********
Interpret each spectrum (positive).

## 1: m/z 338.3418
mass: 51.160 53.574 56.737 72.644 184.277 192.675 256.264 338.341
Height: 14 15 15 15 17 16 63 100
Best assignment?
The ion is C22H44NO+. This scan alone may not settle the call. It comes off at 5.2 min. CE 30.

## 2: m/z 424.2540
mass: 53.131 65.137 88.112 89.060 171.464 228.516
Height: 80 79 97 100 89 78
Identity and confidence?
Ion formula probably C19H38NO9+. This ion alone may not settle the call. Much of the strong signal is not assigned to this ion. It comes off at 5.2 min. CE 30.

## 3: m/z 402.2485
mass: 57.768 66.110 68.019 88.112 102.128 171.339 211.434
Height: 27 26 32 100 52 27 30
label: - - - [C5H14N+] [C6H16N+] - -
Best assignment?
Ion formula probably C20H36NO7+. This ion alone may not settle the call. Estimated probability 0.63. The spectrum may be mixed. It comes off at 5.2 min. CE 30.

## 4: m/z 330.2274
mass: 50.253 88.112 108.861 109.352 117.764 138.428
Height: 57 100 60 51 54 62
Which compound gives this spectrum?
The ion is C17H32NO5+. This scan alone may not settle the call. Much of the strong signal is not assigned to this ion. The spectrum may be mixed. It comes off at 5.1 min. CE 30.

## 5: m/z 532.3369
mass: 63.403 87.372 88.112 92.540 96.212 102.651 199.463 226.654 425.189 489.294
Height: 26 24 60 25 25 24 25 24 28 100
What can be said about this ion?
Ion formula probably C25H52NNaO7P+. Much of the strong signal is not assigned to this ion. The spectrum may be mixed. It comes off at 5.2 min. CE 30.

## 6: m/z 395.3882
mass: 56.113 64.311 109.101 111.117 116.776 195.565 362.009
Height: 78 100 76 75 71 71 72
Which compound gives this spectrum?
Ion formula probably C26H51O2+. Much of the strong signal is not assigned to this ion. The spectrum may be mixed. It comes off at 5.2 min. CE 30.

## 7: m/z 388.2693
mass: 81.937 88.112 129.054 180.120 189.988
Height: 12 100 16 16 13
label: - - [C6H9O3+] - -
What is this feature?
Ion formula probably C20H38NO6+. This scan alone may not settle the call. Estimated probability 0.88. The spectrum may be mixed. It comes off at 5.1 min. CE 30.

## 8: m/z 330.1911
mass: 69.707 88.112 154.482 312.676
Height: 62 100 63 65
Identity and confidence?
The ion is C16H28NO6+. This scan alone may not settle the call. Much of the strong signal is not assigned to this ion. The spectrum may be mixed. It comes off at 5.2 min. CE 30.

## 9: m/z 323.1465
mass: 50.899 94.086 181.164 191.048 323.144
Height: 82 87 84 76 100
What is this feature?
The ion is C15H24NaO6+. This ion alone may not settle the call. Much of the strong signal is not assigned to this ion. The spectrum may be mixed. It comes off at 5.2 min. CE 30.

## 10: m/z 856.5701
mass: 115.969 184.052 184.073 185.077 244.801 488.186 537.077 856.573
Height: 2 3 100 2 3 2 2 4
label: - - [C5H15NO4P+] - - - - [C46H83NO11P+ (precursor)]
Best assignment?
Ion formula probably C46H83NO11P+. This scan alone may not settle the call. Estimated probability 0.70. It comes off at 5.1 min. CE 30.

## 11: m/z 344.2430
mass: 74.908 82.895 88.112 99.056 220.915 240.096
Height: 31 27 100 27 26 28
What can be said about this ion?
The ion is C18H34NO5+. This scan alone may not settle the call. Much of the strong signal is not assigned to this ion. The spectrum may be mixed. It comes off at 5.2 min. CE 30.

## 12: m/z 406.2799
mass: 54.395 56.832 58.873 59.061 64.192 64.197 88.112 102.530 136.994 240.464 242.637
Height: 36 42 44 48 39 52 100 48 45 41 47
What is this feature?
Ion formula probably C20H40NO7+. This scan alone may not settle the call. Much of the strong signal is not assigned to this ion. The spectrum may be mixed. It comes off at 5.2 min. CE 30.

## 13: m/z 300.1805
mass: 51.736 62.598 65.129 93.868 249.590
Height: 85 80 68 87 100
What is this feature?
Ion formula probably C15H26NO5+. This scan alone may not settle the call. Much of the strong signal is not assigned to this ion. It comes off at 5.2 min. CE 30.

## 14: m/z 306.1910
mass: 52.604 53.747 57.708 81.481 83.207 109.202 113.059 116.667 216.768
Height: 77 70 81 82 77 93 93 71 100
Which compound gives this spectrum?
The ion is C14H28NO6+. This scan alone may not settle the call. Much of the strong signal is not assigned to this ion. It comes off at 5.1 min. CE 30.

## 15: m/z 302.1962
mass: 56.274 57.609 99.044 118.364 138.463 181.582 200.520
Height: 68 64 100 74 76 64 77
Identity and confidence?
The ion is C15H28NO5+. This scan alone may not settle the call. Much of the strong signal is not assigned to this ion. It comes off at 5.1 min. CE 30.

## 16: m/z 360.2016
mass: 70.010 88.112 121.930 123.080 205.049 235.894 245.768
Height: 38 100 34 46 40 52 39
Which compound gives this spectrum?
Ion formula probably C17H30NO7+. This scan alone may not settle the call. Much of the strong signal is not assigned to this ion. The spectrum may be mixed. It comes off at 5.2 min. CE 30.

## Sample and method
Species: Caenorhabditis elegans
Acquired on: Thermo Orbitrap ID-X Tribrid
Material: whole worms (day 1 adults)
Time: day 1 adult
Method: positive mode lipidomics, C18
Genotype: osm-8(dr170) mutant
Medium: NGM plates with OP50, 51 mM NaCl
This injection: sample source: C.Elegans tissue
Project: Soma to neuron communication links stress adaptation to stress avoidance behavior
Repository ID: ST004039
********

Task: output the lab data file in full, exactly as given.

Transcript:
Interpret each spectrum (positive).

## 1: m/z 338.3418
mass: 51.160 53.574 56.737 72.644 184.277 192.675 256.264 338.341
Height: 14 15 15 15 17 16 63 100
Best assignment?
The ion is C22H44NO+. This scan alone may not settle the call. It comes off at 5.2 min. CE 30.

## 2: m/z 424.2540
mass: 53.131 65.137 88.112 89.060 171.464 228.516
Height: 80 79 97 100 89 78
Identity and confidence?
Ion formula probably C19H38NO9+. This ion alone may not settle the call. Much of the strong signal is not assigned to this ion. It comes off at 5.2 min. CE 30.

## 3: m/z 402.2485
mass: 57.768 66.110 68.019 88.112 102.128 171.339 211.434
Height: 27 26 32 100 52 27 30
label: - - - [C5H14N+] [C6H16N+] - -
Best assignment?
Ion formula probably C20H36NO7+. This ion alone may not settle the call. Estimated probability 0.63. The spectrum may be mixed. It comes off at 5.2 min. CE 30.

## 4: m/z 330.2274
mass: 50.253 88.112 108.861 109.352 117.764 138.428
Height: 57 100 60 51 54 62
Which compound gives this spectrum?
The ion is C17H32NO5+. This scan alone may not settle the call. Much of the strong signal is not assigned to this ion. The spectrum may be mixed. It comes off at 5.1 min. CE 30.

## 5: m/z 532.3369
mass: 63.403 87.372 88.112 92.540 96.212 102.651 199.463 226.654 425.189 489.294
Height: 26 24 60 25 25 24 25 24 28 100
What can be said about this ion?
Ion formula probably C25H52NNaO7P+. Much of the strong signal is not assigned to this ion. The spectrum may be mixed. It comes off at 5.2 min. CE 30.

## 6: m/z 395.3882
mass: 56.113 64.311 109.101 111.117 116.776 195.565 362.009
Height: 78 100 76 75 71 71 72
Which compound gives this spectrum?
Ion formula probably C26H51O2+. Much of the strong signal is not assigned to this ion. The spectrum may be mixed. It comes off at 5.2 min. CE 30.

## 7: m/z 388.2693
mass: 81.937 88.112 129.054 180.120 189.988
Height: 12 100 16 16 13
label: - - [C6H9O3+] - -
What is this feature?
Ion formula probably C20H38NO6+. This scan alone may not settle the call. Estimated probability 0.88. The spectrum may be mixed. It comes off at 5.1 min. CE 30.

## 8: m/z 330.1911
mass: 69.707 88.112 154.482 312.676
Height: 62 100 63 65
Identity and confidence?
The ion is C16H28NO6+. This scan alone may not settle the call. Much of the strong signal is not assigned to this ion. The spectrum may be mixed. It comes off at 5.2 min. CE 30.

## 9: m/z 323.1465
mass: 50.899 94.086 181.164 191.048 323.144
Height: 82 87 84 76 100
What is this feature?
The ion is C15H24NaO6+. This ion alone may not settle the call. Much of the strong signal is not assigned to this ion. The spectrum may be mixed. It comes off at 5.2 min. CE 30.

## 10: m/z 856.5701
mass: 115.969 184.052 184.073 185.077 244.801 488.186 537.077 856.573
Height: 2 3 100 2 3 2 2 4
label: - - [C5H15NO4P+] - - - - [C46H83NO11P+ (precursor)]
Best assignment?
Ion formula probably C46H83NO11P+. This scan alone may not settle the call. Estimated probability 0.70. It comes off at 5.1 min. CE 30.

## 11: m/z 344.2430
mass: 74.908 82.895 88.112 99.056 220.915 240.096
Height: 31 27 100 27 26 28
What can be said about this ion?
The ion is C18H34NO5+. This scan alone may not settle the call. Much of the strong signal is not assigned to this ion. The spectrum may be mixed. It comes off at 5.2 min. CE 30.

## 12: m/z 406.2799
mass: 54.395 56.832 58.873 59.061 64.192 64.197 88.112 102.530 136.994 240.464 242.637
Height: 36 42 44 48 39 52 100 48 45 41 47
What is this feature?
Ion formula probably C20H40NO7+. This scan alone may not settle the call. Much of the strong signal is not assigned to this ion. The spectrum may be mixed. It comes off at 5.2 min. CE 30.

## 13: m/z 300.1805
mass: 51.736 62.598 65.129 93.868 249.590
Height: 85 80 68 87 100
What is this feature?
Ion formula probably C15H26NO5+. This scan alone may not settle the call. Much of the strong signal is not assigned to this ion. It comes off at 5.2 min. CE 30.

## 14: m/z 306.1910
mass: 52.604 53.747 57.708 81.481 83.207 109.202 113.059 116.667 216.768
Height: 77 70 81 82 77 93 93 71 100
Which compound gives this spectrum?
The ion is C14H28NO6+. This scan alone may not settle the call. Much of the strong signal is not assigned to this ion. It comes off at 5.1 min. CE 30.

## 15: m/z 302.1962
mass: 56.274 57.609 99.044 118.364 138.463 181.582 200.520
Height: 68 64 100 74 76 64 77
Identity and confidence?
The ion is C15H28NO5+. This scan alone may not settle the call. Much of the strong signal is not assigned to this ion. It comes off at 5.1 min. CE 30.

## 16: m/z 360.2016
mass: 70.010 88.112 121.930 123.080 205.049 235.894 245.768
Height: 38 100 34 46 40 52 39
Which compound gives this spectrum?
Ion formula probably C17H30NO7+. This scan alone may not settle the call. Much of the strong signal is not assigned to this ion. The spectrum may be mixed. It comes off at 5.2 min. CE 30.

## Sample and method
Species: Caenorhabditis elegans
Acquired on: Thermo Orbitrap ID-X Tribrid
Material: whole worms (day 1 adults)
Time: day 1 adult
Method: positive mode lipidomics, C18
Genotype: osm-8(dr170) mutant
Medium: NGM plates with OP50, 51 mM NaCl
This injection: sample source: C.Elegans tissue
Project: Soma to neuron communication links stress adaptation to stress avoidance behavior
Repository ID: ST004039